And she sees how the momentum built. “You could make an argument that the women who came forward about [Bill] Cosby affected the women who came forward about the men at Fox News, who affected the women who came forward about President Trump, who affected the women who came forward about Silicon Valley, who affected the women who came forward about Harvey Weinstein,” who was less well known than the women who reported his actions.

A week after Oprah Winfrey’s Golden Globes speech – ““I want all the girls watching to know a new day is on the horizon” – she spoke to seven powerful Hollywood women for CBS Sunday Morning and explored how much pain some of them still have with their #MeToo experience.

Winfrey asked Reese Witherspoon, who had “spoken of being assaulted on one of her first movies, at age 16,” how speaking out has “led to a greater sense of empowerment and control over it?”

“Well, I don’t know if I’ve gotten to that place yet,” Witherspoon replied. “As you can see, I’m very emotional about it. But I keep going back to somebody sent me this Elie Wiesel quote that said, ‘Silence helps the tormentors, it doesn’t help the tormented. And neutrality helps the oppressors, not the oppressed.'”

America Ferrera had posted about an incident when she “was nine years old being assaulted by a man who I was then sort of forced to see afterwards for a long time. And what struck me about my experience was his certainty that I would be silent. And he was right. He was right for 24 years.”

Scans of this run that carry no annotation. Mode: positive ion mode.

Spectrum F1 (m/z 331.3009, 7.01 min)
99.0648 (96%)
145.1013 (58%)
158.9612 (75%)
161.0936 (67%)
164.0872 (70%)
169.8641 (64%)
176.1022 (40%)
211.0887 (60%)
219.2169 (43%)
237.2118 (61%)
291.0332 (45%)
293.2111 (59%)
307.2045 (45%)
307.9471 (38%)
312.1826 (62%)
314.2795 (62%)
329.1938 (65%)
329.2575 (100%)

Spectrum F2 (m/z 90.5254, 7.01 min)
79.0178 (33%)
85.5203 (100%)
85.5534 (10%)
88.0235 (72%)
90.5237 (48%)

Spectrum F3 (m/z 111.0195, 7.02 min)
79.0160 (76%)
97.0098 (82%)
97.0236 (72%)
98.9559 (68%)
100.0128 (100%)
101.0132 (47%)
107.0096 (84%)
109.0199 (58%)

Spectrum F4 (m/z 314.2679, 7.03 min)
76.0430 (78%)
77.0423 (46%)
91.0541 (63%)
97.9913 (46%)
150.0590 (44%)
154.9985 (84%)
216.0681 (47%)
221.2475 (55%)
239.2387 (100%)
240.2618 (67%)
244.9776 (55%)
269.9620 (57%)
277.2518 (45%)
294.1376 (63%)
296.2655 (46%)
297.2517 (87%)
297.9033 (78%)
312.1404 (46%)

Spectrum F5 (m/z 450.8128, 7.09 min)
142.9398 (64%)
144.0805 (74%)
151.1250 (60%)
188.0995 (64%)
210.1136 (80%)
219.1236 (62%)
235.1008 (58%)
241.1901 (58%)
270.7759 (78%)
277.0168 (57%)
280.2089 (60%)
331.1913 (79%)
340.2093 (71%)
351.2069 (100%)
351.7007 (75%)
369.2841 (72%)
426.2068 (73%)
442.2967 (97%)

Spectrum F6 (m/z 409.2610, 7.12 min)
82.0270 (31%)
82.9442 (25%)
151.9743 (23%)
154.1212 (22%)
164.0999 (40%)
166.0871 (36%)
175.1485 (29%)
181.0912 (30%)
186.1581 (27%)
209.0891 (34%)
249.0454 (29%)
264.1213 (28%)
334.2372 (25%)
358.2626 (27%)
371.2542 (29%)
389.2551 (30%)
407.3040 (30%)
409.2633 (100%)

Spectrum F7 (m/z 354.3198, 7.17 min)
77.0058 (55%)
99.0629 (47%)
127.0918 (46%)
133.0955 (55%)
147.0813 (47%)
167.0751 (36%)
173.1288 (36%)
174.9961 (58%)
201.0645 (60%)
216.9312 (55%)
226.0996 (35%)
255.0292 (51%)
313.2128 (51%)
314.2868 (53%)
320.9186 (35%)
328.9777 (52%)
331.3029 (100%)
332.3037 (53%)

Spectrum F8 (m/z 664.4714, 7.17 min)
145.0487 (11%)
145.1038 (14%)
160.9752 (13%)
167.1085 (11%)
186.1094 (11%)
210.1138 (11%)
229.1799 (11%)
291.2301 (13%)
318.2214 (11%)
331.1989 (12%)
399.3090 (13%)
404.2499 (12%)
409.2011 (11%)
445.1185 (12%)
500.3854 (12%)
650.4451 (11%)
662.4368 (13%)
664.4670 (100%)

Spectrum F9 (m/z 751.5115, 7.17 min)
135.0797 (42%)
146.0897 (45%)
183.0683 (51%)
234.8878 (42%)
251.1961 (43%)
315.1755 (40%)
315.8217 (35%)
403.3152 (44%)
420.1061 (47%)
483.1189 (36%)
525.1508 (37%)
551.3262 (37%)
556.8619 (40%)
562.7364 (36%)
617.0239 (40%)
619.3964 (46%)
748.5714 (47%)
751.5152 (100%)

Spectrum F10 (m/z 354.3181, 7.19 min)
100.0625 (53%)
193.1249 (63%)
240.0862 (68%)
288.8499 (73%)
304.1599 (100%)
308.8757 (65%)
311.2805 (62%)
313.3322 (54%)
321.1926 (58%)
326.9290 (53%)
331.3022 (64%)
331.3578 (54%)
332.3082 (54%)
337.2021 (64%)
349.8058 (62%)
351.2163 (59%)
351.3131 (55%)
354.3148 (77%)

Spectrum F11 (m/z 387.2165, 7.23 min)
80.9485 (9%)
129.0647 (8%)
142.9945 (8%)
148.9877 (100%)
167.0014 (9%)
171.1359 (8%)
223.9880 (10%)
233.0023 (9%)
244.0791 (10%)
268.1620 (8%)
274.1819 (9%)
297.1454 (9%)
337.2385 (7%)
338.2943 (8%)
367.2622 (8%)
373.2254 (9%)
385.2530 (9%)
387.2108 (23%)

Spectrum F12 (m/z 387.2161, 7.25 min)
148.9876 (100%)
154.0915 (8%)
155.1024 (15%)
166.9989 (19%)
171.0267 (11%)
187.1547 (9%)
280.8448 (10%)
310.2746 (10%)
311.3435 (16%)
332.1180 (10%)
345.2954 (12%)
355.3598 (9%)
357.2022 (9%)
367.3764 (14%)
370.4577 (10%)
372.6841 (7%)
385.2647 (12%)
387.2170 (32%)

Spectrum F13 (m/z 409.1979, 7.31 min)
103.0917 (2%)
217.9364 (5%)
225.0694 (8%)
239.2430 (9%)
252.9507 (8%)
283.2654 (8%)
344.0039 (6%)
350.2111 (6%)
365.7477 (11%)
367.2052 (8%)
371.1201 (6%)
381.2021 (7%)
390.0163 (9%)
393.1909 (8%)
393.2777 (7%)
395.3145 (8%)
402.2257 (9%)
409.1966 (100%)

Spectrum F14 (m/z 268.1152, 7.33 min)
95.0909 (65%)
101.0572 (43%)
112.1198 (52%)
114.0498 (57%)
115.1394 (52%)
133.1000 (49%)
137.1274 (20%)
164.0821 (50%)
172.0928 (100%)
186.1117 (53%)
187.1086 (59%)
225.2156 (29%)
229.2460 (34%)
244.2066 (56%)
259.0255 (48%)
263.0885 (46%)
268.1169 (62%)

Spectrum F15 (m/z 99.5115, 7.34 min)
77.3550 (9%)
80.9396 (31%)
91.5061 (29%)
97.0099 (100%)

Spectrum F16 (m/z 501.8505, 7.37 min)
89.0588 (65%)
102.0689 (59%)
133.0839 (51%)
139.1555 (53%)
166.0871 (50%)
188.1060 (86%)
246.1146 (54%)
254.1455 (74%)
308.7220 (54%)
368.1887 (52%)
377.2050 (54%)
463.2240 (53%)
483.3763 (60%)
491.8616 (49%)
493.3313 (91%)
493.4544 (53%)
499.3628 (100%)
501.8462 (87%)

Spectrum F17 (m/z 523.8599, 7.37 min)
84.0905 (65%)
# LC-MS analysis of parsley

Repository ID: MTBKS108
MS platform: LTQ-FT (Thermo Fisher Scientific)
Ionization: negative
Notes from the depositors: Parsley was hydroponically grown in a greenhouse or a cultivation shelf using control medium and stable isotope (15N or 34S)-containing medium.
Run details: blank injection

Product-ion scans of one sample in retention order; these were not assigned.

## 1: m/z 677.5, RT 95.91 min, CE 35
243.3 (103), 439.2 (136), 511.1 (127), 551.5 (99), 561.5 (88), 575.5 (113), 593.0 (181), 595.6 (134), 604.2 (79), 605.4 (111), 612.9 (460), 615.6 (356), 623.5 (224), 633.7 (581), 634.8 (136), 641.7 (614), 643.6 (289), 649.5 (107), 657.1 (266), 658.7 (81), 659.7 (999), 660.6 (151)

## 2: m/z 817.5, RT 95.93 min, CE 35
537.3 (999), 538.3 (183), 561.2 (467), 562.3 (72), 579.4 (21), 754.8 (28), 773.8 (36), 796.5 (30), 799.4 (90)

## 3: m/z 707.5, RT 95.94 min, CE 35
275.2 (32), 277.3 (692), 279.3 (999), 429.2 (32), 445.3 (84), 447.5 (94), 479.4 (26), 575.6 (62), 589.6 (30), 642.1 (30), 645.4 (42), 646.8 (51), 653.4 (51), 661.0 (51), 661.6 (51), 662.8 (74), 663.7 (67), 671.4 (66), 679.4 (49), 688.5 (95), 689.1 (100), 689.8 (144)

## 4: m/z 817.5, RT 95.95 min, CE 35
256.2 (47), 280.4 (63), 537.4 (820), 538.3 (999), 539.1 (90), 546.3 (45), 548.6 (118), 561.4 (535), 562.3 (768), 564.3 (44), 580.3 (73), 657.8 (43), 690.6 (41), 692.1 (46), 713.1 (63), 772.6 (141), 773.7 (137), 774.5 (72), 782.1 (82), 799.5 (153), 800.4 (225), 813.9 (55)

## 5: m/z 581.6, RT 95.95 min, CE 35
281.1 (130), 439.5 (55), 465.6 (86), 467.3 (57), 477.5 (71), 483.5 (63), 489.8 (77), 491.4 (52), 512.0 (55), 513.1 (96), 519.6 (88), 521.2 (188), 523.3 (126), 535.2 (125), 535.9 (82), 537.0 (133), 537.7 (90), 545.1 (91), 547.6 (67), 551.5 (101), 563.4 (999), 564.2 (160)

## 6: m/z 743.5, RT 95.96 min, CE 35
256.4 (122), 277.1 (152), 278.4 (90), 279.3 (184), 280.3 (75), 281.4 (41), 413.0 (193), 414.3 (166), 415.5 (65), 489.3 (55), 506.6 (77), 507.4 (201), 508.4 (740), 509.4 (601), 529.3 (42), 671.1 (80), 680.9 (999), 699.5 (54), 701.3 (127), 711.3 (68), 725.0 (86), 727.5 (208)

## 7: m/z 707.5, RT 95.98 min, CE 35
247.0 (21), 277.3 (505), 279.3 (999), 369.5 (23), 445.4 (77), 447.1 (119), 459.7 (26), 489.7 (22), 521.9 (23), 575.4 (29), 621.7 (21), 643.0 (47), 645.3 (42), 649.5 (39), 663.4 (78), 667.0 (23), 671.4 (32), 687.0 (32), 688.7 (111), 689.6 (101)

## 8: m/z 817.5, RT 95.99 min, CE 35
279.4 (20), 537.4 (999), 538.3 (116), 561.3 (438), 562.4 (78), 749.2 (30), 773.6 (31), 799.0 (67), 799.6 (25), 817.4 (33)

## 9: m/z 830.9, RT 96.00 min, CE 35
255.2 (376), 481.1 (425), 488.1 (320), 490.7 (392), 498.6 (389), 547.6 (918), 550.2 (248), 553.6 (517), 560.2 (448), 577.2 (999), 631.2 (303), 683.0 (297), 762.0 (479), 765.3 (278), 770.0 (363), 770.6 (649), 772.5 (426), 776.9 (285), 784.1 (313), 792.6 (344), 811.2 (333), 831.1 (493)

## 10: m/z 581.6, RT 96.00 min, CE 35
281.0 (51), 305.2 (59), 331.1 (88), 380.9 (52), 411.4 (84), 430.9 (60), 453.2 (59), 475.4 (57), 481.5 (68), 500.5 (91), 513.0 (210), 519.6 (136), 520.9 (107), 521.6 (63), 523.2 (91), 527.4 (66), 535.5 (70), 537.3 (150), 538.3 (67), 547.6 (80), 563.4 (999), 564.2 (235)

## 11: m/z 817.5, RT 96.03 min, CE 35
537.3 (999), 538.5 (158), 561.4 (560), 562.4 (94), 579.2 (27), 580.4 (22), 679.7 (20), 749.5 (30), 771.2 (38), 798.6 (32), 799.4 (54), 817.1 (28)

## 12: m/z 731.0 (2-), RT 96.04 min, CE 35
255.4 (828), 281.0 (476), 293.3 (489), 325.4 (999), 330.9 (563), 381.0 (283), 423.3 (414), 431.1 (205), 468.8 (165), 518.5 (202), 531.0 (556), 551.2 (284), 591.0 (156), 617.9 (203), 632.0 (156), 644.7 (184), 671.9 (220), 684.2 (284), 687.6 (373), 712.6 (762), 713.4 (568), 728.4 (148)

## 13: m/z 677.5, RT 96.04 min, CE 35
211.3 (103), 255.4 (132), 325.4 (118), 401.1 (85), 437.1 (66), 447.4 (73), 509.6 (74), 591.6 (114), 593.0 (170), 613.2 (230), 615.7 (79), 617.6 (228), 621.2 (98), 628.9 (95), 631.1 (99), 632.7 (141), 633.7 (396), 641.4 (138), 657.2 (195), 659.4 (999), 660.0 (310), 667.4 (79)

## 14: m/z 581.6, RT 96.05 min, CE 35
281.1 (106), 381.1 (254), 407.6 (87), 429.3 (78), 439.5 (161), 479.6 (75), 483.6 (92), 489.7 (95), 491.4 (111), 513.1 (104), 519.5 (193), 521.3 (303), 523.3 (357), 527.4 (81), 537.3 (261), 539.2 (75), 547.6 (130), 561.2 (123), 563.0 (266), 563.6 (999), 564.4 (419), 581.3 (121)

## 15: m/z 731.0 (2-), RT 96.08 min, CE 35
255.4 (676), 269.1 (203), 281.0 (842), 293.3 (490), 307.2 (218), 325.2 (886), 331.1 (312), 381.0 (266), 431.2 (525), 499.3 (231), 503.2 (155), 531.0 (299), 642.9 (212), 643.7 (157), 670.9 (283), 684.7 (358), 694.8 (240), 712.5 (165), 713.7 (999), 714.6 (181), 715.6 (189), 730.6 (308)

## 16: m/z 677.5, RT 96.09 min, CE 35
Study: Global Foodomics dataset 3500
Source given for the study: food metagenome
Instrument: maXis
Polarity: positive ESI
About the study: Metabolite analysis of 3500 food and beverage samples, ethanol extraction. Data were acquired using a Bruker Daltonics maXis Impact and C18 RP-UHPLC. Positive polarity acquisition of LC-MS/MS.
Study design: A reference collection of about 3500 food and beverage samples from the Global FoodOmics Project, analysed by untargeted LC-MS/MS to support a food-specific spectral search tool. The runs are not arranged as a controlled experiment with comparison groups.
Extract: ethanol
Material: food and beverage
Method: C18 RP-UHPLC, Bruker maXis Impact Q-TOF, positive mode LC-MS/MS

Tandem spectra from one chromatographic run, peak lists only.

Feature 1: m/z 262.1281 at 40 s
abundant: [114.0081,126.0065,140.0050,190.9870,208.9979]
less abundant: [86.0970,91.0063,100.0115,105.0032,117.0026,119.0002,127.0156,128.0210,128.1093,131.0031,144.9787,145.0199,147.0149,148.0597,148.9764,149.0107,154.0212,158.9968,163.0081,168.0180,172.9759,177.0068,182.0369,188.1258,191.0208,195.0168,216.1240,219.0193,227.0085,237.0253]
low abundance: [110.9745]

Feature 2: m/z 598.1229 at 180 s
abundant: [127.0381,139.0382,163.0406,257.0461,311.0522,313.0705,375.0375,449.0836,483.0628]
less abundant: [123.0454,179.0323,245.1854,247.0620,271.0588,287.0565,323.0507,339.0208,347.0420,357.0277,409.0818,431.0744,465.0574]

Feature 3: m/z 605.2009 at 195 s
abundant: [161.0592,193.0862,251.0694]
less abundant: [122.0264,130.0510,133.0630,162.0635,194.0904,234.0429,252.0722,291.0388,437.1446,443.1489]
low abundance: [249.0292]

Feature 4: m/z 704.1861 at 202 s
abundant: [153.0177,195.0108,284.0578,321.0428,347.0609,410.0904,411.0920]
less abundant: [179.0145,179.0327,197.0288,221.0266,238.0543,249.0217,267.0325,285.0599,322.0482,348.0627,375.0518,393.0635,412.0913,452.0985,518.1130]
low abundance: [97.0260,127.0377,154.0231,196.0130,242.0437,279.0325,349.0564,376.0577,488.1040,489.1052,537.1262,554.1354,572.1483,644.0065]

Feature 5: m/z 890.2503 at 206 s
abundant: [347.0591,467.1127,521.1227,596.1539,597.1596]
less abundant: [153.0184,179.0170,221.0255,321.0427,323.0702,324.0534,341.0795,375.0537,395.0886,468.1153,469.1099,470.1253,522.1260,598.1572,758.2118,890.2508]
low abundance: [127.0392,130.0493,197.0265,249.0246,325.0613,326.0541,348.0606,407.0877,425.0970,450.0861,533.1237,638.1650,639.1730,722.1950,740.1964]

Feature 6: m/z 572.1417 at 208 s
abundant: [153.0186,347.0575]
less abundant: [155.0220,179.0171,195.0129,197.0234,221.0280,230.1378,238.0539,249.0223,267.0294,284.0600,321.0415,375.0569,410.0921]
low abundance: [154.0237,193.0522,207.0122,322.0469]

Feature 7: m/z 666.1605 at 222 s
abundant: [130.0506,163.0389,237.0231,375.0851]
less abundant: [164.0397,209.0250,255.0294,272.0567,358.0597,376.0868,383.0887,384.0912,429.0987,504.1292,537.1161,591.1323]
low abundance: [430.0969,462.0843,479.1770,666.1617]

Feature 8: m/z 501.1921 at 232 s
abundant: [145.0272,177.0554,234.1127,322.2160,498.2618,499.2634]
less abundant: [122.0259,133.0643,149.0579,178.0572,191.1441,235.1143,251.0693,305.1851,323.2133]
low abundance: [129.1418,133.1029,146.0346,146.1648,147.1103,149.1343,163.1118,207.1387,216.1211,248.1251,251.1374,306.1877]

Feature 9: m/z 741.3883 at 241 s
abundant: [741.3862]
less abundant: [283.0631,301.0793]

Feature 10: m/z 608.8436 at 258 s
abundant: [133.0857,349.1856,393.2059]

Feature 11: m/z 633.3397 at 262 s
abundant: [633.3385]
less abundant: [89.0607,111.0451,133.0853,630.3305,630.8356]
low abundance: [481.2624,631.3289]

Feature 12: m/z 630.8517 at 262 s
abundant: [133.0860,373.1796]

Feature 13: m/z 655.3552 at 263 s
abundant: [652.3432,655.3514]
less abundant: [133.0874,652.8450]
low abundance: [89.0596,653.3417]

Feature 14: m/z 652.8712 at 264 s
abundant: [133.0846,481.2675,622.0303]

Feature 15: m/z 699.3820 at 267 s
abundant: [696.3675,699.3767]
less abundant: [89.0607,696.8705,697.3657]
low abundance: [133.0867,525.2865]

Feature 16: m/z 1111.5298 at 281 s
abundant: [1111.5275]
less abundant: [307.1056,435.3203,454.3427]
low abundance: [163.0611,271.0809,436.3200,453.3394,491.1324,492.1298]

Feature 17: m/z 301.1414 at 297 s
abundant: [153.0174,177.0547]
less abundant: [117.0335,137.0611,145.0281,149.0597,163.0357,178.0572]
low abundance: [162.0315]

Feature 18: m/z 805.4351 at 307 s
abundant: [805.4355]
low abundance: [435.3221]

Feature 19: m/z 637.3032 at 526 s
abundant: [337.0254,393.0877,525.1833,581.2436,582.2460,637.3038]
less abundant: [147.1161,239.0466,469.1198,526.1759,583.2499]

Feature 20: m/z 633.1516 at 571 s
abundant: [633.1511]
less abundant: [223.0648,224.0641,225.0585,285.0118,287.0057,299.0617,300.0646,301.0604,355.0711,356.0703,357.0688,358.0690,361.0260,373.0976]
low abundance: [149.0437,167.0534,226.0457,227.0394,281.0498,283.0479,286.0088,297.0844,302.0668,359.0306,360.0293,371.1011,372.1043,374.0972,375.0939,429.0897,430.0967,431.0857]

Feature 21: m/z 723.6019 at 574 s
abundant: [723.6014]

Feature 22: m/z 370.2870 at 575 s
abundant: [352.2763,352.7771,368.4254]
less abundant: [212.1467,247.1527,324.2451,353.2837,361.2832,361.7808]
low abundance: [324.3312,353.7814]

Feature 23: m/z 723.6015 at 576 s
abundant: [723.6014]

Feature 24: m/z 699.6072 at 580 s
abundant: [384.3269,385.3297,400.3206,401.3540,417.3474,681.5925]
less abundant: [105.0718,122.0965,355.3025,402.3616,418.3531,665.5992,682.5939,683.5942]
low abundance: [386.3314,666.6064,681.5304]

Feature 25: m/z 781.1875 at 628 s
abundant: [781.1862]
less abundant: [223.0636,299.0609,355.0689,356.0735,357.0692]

TV producer Shonda Rhimes says what most of the women were saying: “At a certain point there has to be room for reconciliation in a world… But a lot of people don’t think that right now — and a lot of women have the right to not feel that right now.”

Men need to understand that when women have been aggrieved for a VERY long time – Ferrera put it well: “Speaking of this moment, as a culture we’ve gone from not listening, hearing or believing women, and how were we going to skip over the whole part where women get to be heard, and go straight to the redemption of the perpetrators? Can’t we live in that space where it’s okay for perpetrators to be a little bit uncomfortable with what the consequences will be?”

I suppose this kind of sucks for men. But the status quo for women has sucked far, far longer.

Jena Friedman on Conan O’Brien’s show

Cosby, Weinstein, Nassar, Moore, C.K., etc.

“You’re not the good guy here.”

Some random, still evolving thoughts: A friend of mine, a male, not so incidentally, wrote recently: “Don’t try to defend sex offenders just because you identify with them or like their work. Just don’t. Let their power and the difficulty in prosecuting them for their crimes keep them warm at night, not your ambivalent acquiescence to the horrors they have committed.”

This is, of course, the right and proper position to take. Yet I do understand how it can be a hard one to follow because it was difficult for me to believe the forerunner of the Mark Halperins/Kevin Spaceys, et al, could have been capable of the things he was accused of doing. That is, until woman after woman repeated the quite similar modus operandi of Dr. William H. Cosby, Jr., whose comedy routines I still remember.

Still, I had hoped, despite me labeling this as a rape culture four years ago, that the problem was not as toxic as it has turned out to be. As a clinical psychiatrist was discussing on one of the morning shows, this pattern of behavior isn’t about sex, it’s about power, tied up with shame and a sometimes perverse use of religion, religion.